Cary Sneider

Professional Title
Associate Research Professor
About Me (Bio)
Cary Sneider is currently Associate Research Professor at Portland State University in Portland, Oregon, where he teaches courses in research methodology for teachers in a Master’s Degree program. He is also PI for a NSF grant to develop a formative evaluation component to a new physics program, and Co-PI on an NSF project to develop engineering activities to complement high school biology and chemistry courses. He is also design lead for technology and engineering on the National Research Council’s effort to develop a Framework for New Science Education Standards, and a consultant on informal science education for the Noyce Foundation, and the California Academy of Sciences.

From 1997 to 2007 Dr. Sneider was Vice President for Educator Programs at the Museum of Science in Boston, where he led development of a high school engineering curriculum (now published by Key Curriculum Press), and prior to that he served as Director of Astronomy and Physics Education at the Lawrence Hall of Science at the University of California, where he was involved in several curriculum development and teacher education projects. Over his career he has served as PI or Director of some twenty grant projects, mostly involving curriculum development and teacher education.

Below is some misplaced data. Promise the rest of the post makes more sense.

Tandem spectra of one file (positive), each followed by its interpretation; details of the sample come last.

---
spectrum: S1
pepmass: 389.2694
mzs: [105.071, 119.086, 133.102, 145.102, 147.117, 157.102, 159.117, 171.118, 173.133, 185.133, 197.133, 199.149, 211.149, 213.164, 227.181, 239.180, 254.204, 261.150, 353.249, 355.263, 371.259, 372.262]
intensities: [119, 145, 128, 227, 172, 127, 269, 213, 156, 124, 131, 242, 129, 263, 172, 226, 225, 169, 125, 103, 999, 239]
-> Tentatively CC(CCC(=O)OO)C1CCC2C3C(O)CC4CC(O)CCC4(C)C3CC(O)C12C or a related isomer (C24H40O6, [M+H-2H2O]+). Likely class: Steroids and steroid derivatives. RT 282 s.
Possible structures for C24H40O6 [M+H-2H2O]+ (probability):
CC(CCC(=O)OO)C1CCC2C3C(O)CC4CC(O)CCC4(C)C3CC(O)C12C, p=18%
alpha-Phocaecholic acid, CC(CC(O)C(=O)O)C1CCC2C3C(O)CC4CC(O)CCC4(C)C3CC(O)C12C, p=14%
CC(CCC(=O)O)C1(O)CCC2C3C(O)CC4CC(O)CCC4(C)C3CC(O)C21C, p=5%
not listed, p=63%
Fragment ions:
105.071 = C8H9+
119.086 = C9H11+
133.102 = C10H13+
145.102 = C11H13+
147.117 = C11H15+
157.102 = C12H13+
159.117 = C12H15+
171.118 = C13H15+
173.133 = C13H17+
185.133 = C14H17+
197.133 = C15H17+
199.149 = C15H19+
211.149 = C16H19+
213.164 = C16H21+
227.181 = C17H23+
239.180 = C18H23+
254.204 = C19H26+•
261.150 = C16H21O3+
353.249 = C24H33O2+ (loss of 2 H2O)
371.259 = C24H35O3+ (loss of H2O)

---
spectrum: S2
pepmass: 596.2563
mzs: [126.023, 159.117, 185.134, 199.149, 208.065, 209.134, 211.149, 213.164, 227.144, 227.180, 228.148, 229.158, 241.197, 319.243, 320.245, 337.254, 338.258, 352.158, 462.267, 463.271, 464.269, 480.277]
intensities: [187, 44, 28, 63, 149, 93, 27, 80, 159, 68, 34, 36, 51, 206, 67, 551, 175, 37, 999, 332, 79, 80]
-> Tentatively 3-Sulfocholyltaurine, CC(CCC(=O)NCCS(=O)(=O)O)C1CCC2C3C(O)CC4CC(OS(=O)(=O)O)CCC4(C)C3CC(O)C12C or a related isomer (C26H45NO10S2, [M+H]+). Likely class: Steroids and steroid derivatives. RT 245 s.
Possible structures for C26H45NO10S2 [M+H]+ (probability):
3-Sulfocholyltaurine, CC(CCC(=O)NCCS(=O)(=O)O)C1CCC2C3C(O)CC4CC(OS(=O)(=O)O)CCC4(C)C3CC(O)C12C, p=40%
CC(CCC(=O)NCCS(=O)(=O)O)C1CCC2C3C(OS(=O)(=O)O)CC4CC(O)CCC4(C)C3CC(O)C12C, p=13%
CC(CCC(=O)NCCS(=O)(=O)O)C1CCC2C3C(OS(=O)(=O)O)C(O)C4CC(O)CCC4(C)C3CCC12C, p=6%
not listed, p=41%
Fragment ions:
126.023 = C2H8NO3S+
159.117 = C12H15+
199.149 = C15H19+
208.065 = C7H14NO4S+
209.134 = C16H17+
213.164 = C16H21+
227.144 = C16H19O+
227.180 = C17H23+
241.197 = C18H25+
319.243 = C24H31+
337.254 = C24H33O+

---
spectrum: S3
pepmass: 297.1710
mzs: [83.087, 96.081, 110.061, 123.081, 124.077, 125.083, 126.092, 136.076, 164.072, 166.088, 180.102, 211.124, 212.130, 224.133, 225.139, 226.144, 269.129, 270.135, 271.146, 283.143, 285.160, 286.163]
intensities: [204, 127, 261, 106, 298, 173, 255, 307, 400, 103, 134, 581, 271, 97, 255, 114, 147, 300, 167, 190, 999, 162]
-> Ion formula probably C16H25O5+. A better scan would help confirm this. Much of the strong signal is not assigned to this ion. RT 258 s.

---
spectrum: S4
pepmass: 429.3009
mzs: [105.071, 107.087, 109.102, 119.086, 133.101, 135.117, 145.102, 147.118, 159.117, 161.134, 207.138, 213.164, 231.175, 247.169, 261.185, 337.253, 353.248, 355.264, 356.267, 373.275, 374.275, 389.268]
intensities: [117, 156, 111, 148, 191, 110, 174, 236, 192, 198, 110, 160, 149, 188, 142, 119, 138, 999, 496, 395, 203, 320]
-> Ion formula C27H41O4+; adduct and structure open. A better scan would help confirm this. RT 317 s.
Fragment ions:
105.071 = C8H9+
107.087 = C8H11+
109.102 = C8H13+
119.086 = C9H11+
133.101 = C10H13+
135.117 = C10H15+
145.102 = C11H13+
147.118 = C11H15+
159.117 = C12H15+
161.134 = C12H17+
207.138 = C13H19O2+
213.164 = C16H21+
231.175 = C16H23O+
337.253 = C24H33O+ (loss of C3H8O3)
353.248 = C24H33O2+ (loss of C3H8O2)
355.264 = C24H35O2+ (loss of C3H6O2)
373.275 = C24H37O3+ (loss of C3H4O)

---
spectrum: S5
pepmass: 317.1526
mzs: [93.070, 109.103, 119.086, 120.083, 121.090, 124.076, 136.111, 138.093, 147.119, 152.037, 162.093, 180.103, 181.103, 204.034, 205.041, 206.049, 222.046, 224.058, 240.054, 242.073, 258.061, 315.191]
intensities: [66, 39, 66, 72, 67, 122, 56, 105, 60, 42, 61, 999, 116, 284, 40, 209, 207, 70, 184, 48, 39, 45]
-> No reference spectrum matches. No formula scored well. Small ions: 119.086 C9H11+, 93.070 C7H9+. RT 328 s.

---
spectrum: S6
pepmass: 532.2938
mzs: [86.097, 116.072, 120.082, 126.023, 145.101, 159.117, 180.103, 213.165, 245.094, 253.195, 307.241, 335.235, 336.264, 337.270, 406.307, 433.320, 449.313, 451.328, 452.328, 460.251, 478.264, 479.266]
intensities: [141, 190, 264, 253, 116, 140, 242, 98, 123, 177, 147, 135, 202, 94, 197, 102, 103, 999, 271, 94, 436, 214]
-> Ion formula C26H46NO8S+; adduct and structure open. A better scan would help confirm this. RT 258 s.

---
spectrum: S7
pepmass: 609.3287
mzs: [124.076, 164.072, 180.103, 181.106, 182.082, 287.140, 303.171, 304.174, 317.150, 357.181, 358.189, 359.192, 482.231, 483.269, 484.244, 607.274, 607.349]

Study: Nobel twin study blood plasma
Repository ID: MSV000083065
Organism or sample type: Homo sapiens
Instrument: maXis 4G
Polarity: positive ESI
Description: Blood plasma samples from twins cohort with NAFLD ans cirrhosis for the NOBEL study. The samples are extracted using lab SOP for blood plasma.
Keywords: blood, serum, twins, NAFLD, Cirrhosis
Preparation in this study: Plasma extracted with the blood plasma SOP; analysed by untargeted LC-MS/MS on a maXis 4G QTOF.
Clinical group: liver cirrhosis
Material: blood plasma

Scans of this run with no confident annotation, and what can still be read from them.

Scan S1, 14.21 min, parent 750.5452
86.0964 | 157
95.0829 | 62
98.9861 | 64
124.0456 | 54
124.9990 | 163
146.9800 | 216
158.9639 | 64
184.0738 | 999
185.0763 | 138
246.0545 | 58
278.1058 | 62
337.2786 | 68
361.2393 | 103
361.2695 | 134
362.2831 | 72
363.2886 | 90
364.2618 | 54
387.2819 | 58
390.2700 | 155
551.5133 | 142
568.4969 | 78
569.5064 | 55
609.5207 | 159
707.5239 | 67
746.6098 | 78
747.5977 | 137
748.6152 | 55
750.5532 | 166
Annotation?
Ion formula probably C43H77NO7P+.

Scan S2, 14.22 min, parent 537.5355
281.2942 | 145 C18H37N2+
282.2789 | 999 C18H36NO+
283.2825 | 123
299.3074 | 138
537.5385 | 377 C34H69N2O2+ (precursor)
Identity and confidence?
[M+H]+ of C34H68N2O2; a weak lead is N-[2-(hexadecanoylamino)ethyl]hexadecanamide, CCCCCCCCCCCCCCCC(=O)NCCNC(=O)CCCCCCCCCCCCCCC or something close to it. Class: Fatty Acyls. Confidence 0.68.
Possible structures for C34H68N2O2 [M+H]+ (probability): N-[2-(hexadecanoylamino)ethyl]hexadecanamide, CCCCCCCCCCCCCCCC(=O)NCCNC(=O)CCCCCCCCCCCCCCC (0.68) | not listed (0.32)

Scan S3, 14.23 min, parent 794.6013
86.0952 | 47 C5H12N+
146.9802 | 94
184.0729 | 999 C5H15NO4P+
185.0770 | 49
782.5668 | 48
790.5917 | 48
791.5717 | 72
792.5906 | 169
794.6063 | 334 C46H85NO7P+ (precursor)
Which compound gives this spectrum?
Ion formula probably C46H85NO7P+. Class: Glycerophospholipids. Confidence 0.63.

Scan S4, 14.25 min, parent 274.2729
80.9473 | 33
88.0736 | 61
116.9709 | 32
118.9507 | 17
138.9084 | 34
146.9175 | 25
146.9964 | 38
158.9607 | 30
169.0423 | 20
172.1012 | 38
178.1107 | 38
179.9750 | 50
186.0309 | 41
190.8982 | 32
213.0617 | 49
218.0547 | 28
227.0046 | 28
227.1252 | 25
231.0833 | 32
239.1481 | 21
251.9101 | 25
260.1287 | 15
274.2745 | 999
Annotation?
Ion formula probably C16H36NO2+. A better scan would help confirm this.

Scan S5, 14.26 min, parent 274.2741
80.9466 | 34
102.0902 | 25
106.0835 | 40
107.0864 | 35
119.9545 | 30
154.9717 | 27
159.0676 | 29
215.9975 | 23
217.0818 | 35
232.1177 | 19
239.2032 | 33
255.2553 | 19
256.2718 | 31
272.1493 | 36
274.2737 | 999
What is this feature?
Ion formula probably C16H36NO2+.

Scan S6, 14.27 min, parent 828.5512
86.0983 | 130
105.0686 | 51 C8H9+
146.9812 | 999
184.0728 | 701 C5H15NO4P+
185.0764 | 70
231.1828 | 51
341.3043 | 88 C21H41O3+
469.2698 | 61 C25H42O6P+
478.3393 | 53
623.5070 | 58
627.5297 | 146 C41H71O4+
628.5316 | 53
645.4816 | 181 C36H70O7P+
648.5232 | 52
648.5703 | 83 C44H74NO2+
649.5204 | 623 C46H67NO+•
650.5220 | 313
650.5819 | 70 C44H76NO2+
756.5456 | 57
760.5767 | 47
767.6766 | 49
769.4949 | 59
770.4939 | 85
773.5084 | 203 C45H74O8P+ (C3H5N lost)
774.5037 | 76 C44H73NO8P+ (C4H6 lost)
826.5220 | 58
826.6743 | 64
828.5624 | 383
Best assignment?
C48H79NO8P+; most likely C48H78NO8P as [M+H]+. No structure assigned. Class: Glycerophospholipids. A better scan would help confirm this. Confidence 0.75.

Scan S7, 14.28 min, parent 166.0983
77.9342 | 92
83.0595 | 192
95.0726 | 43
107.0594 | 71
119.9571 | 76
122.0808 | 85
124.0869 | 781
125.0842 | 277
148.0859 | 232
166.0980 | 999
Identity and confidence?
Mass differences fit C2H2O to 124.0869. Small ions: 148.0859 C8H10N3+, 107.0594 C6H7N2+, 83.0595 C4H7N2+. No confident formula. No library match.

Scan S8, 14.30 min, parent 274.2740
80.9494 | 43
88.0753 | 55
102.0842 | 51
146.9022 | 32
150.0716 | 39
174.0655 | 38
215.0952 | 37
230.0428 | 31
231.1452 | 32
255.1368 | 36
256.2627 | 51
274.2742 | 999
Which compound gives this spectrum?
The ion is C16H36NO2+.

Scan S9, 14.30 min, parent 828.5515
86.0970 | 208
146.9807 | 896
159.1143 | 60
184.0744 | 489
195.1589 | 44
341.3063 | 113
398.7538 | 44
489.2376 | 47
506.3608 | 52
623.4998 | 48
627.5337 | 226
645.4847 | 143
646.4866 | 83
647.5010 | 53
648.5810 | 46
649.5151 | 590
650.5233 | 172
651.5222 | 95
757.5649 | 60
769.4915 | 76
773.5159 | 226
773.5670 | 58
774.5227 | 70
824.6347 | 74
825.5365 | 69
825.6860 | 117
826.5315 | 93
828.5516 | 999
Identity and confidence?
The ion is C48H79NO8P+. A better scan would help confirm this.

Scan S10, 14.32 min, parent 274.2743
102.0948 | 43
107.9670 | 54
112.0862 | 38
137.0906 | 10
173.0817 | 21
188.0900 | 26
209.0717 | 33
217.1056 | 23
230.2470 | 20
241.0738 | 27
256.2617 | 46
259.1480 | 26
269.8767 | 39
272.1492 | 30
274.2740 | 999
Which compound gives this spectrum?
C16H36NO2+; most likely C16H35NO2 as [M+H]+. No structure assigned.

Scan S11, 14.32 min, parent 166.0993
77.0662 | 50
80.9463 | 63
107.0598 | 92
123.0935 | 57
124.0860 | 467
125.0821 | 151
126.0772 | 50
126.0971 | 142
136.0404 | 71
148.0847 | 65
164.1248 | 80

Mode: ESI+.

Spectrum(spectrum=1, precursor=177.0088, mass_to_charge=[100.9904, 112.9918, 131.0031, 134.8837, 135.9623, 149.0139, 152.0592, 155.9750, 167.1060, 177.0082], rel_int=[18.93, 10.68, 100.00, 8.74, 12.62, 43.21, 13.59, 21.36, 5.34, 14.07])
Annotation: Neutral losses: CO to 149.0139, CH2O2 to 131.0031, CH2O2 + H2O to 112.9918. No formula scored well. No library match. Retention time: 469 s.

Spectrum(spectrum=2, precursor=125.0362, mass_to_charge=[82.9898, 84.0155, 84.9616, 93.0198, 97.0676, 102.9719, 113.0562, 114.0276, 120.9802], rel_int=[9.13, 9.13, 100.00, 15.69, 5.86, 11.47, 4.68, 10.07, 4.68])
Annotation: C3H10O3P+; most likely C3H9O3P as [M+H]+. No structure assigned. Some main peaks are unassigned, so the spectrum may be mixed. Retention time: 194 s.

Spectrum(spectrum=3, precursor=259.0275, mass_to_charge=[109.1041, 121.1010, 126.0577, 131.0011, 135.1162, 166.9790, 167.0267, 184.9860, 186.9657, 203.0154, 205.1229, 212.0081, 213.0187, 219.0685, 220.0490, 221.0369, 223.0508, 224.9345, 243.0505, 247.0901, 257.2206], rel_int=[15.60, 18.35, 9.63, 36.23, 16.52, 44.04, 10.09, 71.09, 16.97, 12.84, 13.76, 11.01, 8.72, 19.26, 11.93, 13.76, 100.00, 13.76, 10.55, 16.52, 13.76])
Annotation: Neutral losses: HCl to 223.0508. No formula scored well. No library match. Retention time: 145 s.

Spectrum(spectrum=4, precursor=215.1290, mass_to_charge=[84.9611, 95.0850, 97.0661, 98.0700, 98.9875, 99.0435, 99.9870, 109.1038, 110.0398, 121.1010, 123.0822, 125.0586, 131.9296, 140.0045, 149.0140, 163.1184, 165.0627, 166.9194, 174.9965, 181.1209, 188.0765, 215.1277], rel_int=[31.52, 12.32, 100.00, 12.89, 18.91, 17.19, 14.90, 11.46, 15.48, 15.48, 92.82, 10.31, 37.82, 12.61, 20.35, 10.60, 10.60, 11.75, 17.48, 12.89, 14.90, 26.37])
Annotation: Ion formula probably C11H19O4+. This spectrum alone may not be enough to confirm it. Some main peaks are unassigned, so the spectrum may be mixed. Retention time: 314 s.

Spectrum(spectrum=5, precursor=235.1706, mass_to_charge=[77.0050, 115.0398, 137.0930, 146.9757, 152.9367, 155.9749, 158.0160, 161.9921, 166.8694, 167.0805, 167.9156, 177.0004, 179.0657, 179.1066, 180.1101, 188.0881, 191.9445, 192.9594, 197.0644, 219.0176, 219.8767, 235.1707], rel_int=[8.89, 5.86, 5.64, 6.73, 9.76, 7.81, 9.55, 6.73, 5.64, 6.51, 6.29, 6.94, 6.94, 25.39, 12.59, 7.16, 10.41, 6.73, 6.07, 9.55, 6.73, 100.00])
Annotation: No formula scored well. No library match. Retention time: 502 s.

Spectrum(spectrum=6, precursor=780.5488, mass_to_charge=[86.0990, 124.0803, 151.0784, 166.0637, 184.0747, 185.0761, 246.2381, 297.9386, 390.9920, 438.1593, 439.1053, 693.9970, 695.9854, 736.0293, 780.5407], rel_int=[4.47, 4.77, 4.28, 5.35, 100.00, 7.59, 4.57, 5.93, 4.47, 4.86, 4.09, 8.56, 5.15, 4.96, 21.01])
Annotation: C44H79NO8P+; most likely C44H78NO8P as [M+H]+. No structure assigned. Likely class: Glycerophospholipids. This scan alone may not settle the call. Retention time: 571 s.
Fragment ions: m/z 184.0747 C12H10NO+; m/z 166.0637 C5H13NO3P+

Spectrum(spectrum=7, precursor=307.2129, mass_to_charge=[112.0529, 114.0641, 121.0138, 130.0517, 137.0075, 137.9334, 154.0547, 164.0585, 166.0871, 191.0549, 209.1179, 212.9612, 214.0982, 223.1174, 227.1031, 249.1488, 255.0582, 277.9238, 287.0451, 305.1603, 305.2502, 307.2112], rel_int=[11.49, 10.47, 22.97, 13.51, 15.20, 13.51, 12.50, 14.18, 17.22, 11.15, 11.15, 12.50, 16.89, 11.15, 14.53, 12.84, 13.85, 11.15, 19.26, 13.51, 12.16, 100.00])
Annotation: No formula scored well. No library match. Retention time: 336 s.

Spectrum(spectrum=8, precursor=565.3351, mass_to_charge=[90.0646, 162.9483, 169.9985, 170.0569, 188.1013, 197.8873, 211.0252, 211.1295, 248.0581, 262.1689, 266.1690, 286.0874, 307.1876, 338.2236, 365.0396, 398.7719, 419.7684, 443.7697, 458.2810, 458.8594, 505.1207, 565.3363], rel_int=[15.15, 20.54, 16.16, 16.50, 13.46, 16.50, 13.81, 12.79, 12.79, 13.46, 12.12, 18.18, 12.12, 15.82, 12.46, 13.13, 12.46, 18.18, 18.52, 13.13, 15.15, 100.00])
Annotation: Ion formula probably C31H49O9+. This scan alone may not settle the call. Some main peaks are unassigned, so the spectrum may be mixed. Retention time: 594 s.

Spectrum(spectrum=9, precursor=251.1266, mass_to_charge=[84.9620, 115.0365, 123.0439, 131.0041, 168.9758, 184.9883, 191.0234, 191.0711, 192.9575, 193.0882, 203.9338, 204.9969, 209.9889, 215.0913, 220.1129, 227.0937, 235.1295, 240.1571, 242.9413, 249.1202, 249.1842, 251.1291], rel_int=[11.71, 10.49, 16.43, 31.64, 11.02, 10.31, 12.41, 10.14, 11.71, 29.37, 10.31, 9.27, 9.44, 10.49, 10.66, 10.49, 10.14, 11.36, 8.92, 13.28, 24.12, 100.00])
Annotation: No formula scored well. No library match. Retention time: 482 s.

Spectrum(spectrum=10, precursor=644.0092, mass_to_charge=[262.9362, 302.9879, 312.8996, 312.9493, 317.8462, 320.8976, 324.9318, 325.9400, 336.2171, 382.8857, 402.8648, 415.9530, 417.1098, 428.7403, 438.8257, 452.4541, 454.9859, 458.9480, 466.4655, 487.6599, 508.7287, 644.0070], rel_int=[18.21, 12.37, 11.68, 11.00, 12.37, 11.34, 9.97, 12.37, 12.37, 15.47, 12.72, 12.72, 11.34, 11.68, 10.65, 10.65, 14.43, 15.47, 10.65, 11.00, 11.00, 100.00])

Portland State University (PSU), Boston Latin School

This project will bring together two promising innovations: a high school course entitled Energizing Physics and the BEAR assessment system. The goal of this study is to develop and test a formative assessment system for Energizing Physics that has the potential to enable all students to learn physics, so they can succeed in college.

Portland State University (PSU)

Science in the Learning Gardens (SciLG) designs and implements curriculum aligned with Next Generation Science Standards (NGSS) and uses school gardens as learning contexts in grade 6 (2014-2015), grade 7 (2015-2016) and grade 8 (2016-2017) in two low-income urban schools. The project investigates the extent to which SciLG activities predict students’ STEM identity, motivation, learning, and grades in science using a theoretical model of motivational development.